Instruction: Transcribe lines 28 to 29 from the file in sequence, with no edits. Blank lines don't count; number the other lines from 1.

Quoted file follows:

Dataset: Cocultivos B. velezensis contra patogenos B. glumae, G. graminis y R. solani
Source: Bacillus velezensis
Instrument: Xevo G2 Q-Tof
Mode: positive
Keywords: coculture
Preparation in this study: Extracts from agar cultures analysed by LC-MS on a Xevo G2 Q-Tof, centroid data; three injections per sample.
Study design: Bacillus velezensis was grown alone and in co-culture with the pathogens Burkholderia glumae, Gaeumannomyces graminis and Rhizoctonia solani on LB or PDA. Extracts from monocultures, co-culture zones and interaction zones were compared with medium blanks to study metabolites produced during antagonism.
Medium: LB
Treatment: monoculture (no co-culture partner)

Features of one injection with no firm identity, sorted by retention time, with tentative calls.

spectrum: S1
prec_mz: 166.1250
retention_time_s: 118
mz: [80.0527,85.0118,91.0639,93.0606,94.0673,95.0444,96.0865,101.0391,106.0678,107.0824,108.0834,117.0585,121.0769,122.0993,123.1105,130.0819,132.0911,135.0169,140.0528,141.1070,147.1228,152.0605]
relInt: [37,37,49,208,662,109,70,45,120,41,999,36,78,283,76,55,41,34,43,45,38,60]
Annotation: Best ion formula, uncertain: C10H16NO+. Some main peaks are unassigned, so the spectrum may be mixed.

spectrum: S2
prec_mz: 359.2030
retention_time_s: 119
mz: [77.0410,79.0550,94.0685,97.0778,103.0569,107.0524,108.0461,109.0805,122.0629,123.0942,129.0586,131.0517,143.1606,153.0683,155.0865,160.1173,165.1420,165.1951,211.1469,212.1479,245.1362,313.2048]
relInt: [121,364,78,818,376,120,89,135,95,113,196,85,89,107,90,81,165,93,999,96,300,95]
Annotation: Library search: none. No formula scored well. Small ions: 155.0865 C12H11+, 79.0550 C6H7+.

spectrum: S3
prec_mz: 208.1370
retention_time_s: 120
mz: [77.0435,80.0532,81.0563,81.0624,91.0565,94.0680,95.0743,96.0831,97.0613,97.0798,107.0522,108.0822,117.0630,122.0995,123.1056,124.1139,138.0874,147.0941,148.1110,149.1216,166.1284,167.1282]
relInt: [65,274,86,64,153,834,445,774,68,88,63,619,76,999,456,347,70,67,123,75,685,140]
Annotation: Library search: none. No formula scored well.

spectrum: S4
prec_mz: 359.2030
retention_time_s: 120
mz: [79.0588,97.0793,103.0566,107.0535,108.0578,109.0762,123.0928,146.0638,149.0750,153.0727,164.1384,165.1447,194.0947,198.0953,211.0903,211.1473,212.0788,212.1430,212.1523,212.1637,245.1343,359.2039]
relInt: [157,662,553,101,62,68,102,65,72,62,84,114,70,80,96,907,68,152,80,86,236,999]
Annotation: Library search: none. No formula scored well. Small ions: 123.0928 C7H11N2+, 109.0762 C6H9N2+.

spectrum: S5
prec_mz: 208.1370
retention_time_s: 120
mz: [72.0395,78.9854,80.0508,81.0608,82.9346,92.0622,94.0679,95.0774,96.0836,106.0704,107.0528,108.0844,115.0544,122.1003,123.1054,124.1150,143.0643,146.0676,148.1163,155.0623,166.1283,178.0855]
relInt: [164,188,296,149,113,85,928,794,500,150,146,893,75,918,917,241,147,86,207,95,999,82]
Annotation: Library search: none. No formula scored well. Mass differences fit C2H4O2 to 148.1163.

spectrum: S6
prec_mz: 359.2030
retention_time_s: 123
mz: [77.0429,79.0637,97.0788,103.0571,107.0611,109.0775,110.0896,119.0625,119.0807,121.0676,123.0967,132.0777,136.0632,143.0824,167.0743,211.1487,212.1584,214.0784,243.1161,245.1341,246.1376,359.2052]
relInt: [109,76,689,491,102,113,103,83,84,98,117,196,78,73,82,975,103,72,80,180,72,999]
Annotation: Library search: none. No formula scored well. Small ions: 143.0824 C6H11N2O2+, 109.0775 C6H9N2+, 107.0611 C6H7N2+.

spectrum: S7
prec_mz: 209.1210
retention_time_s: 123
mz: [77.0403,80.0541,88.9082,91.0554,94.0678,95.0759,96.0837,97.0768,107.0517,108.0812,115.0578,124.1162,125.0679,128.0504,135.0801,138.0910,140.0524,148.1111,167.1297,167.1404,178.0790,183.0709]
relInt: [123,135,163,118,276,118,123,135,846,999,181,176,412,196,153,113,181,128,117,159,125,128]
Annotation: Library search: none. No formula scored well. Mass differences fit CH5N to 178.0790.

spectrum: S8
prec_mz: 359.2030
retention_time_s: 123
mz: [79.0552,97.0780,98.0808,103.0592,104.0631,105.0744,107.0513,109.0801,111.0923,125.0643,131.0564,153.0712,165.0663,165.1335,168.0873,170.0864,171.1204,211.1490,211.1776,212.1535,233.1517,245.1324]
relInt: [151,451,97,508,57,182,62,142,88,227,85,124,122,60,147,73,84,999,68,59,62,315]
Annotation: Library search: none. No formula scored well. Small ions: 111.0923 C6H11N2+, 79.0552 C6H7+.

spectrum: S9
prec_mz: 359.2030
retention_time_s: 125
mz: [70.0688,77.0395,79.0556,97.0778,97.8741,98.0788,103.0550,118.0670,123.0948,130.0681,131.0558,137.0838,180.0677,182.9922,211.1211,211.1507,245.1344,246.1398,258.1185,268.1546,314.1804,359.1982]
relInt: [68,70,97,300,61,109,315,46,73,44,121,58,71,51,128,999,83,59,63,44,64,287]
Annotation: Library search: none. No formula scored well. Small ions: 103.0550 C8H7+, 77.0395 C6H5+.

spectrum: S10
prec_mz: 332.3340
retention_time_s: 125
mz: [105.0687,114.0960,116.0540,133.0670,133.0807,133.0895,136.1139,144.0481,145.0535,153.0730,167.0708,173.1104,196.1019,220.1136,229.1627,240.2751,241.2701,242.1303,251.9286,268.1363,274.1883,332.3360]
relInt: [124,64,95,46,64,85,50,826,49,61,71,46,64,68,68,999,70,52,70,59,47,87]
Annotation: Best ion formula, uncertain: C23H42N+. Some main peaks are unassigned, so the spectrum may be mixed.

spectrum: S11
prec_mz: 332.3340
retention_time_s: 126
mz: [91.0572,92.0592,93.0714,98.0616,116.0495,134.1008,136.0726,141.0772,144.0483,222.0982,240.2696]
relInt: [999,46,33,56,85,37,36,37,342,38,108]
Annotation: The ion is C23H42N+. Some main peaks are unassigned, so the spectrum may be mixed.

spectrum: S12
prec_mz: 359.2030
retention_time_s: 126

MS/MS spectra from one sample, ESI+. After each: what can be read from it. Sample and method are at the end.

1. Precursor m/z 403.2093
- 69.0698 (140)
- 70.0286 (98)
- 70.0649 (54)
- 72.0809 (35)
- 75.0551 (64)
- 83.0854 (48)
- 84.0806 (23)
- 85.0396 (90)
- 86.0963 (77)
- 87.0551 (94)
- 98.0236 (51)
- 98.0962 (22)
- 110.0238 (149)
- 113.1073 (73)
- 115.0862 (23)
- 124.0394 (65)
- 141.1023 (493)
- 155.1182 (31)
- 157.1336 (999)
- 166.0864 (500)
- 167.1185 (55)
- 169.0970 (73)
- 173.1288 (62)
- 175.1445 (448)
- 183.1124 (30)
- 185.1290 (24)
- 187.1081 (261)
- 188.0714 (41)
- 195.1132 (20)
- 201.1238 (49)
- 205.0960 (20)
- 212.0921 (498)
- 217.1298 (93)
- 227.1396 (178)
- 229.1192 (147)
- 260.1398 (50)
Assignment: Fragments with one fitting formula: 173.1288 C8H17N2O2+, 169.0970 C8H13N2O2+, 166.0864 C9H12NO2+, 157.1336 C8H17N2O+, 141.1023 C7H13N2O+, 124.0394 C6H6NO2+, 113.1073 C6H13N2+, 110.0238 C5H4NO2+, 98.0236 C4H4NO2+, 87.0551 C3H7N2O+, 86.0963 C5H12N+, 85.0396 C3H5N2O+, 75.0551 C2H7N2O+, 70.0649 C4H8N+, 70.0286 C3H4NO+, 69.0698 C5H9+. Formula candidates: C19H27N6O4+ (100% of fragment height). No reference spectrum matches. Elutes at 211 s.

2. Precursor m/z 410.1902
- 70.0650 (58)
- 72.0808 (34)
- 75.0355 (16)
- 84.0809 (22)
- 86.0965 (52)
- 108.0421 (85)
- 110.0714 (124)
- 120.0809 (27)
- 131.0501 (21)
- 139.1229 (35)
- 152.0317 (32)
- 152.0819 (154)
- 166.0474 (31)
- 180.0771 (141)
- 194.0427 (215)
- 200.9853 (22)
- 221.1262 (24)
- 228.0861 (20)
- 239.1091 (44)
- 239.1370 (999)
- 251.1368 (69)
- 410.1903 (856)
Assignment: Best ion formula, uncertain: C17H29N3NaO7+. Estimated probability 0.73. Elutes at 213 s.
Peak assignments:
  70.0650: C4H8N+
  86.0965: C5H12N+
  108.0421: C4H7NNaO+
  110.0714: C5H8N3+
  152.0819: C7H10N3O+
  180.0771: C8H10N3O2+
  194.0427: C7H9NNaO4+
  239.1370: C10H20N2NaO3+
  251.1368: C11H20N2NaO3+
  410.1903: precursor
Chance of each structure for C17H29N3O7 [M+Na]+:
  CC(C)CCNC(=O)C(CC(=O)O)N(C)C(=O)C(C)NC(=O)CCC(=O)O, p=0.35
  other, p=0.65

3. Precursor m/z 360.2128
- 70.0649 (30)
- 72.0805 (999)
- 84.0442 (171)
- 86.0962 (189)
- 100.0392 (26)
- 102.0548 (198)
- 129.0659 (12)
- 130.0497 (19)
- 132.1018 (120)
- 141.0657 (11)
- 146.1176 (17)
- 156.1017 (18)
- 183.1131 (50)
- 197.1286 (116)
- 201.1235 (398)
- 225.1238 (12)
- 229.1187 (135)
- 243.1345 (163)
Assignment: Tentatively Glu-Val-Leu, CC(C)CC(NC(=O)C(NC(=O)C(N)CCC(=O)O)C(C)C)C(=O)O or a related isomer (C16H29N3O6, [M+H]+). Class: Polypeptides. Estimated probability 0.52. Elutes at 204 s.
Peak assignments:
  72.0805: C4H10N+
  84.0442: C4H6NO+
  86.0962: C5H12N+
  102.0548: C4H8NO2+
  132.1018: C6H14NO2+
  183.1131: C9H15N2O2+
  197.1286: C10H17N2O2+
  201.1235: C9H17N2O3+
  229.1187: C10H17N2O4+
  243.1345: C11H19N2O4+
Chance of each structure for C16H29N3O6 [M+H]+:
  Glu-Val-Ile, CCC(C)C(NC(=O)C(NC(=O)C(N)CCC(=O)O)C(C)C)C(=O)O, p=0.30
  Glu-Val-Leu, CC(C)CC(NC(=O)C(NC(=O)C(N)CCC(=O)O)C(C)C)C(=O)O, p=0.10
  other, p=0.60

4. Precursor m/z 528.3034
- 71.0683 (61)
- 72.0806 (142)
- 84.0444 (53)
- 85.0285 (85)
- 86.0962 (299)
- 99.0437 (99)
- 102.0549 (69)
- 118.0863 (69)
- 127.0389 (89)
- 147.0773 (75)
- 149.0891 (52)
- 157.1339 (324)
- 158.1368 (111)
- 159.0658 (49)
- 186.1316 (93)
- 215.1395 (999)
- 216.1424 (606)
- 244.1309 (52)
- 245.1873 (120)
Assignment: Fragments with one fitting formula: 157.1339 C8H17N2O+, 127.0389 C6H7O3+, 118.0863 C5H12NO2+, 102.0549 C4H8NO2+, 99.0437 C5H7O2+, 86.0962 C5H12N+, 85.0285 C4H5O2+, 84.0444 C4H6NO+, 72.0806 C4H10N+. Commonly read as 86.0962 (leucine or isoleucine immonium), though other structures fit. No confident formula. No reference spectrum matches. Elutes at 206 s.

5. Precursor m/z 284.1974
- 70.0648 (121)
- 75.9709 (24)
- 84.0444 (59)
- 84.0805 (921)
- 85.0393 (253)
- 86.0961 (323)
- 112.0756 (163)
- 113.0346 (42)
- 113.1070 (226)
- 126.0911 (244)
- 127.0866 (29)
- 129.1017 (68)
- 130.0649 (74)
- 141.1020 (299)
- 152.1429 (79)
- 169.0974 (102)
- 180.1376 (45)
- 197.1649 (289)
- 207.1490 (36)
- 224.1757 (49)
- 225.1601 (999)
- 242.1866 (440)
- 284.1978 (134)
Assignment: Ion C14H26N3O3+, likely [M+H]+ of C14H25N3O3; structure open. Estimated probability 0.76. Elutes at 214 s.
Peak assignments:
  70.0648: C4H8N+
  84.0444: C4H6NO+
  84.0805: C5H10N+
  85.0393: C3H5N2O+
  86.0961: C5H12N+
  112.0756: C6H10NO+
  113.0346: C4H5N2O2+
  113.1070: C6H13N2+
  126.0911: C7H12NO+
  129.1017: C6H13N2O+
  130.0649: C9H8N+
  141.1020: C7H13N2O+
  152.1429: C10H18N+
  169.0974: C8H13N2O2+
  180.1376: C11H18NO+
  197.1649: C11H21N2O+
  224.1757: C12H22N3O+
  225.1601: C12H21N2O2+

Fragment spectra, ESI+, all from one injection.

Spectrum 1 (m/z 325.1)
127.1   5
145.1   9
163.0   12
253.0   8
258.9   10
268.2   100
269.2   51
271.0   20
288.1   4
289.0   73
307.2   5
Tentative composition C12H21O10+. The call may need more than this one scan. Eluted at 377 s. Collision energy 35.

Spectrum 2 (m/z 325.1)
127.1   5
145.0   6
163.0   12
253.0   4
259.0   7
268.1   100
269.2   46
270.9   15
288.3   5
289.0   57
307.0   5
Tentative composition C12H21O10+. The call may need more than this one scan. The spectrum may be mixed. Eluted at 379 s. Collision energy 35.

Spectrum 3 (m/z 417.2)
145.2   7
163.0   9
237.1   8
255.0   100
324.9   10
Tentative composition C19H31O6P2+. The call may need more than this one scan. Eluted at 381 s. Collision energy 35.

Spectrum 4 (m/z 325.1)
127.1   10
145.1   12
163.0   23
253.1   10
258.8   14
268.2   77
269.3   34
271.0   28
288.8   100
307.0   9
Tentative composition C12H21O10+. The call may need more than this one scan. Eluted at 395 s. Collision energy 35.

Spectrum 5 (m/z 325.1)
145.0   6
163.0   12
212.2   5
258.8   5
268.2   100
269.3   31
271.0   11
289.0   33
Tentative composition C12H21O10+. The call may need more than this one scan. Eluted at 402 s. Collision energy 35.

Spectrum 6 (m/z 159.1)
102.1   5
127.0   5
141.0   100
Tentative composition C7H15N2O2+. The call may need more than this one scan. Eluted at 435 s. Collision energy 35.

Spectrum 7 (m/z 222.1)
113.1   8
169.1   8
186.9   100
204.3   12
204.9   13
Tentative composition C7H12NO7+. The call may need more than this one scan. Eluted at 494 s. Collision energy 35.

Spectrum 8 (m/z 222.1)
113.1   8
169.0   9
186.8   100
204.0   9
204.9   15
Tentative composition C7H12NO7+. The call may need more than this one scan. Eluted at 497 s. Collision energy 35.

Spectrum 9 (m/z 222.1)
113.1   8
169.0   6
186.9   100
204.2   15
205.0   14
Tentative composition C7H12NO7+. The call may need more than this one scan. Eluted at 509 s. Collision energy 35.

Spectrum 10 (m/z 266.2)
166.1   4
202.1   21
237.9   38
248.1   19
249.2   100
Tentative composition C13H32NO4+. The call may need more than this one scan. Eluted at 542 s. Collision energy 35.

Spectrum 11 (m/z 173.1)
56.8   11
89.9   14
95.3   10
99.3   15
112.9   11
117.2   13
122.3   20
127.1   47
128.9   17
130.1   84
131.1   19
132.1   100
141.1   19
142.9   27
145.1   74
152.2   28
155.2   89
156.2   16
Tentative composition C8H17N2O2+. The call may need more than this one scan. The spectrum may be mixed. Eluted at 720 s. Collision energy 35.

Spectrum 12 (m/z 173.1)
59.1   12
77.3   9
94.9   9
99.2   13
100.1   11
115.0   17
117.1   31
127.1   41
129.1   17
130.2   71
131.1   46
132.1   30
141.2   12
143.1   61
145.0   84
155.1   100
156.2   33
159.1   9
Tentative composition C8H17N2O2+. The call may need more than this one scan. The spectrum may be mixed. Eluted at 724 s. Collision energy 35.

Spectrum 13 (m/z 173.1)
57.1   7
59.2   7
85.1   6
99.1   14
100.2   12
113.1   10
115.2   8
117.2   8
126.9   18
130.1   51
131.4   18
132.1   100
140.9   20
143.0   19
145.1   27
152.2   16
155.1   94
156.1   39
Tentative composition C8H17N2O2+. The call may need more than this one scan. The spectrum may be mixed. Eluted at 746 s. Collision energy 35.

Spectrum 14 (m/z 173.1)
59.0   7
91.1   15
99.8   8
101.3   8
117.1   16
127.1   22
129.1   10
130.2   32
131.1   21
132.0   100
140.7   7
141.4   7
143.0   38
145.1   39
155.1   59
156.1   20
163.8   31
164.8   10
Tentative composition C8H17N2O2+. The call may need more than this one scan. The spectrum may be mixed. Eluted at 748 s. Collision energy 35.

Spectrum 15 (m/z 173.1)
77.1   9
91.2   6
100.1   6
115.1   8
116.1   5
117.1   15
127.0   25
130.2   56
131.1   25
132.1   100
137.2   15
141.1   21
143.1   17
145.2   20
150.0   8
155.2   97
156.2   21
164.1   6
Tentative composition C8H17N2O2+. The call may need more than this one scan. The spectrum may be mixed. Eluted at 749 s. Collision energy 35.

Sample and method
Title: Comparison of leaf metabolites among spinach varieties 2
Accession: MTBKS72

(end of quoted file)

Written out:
Annotation: Library search: none. No formula scored well.

spectrum: S4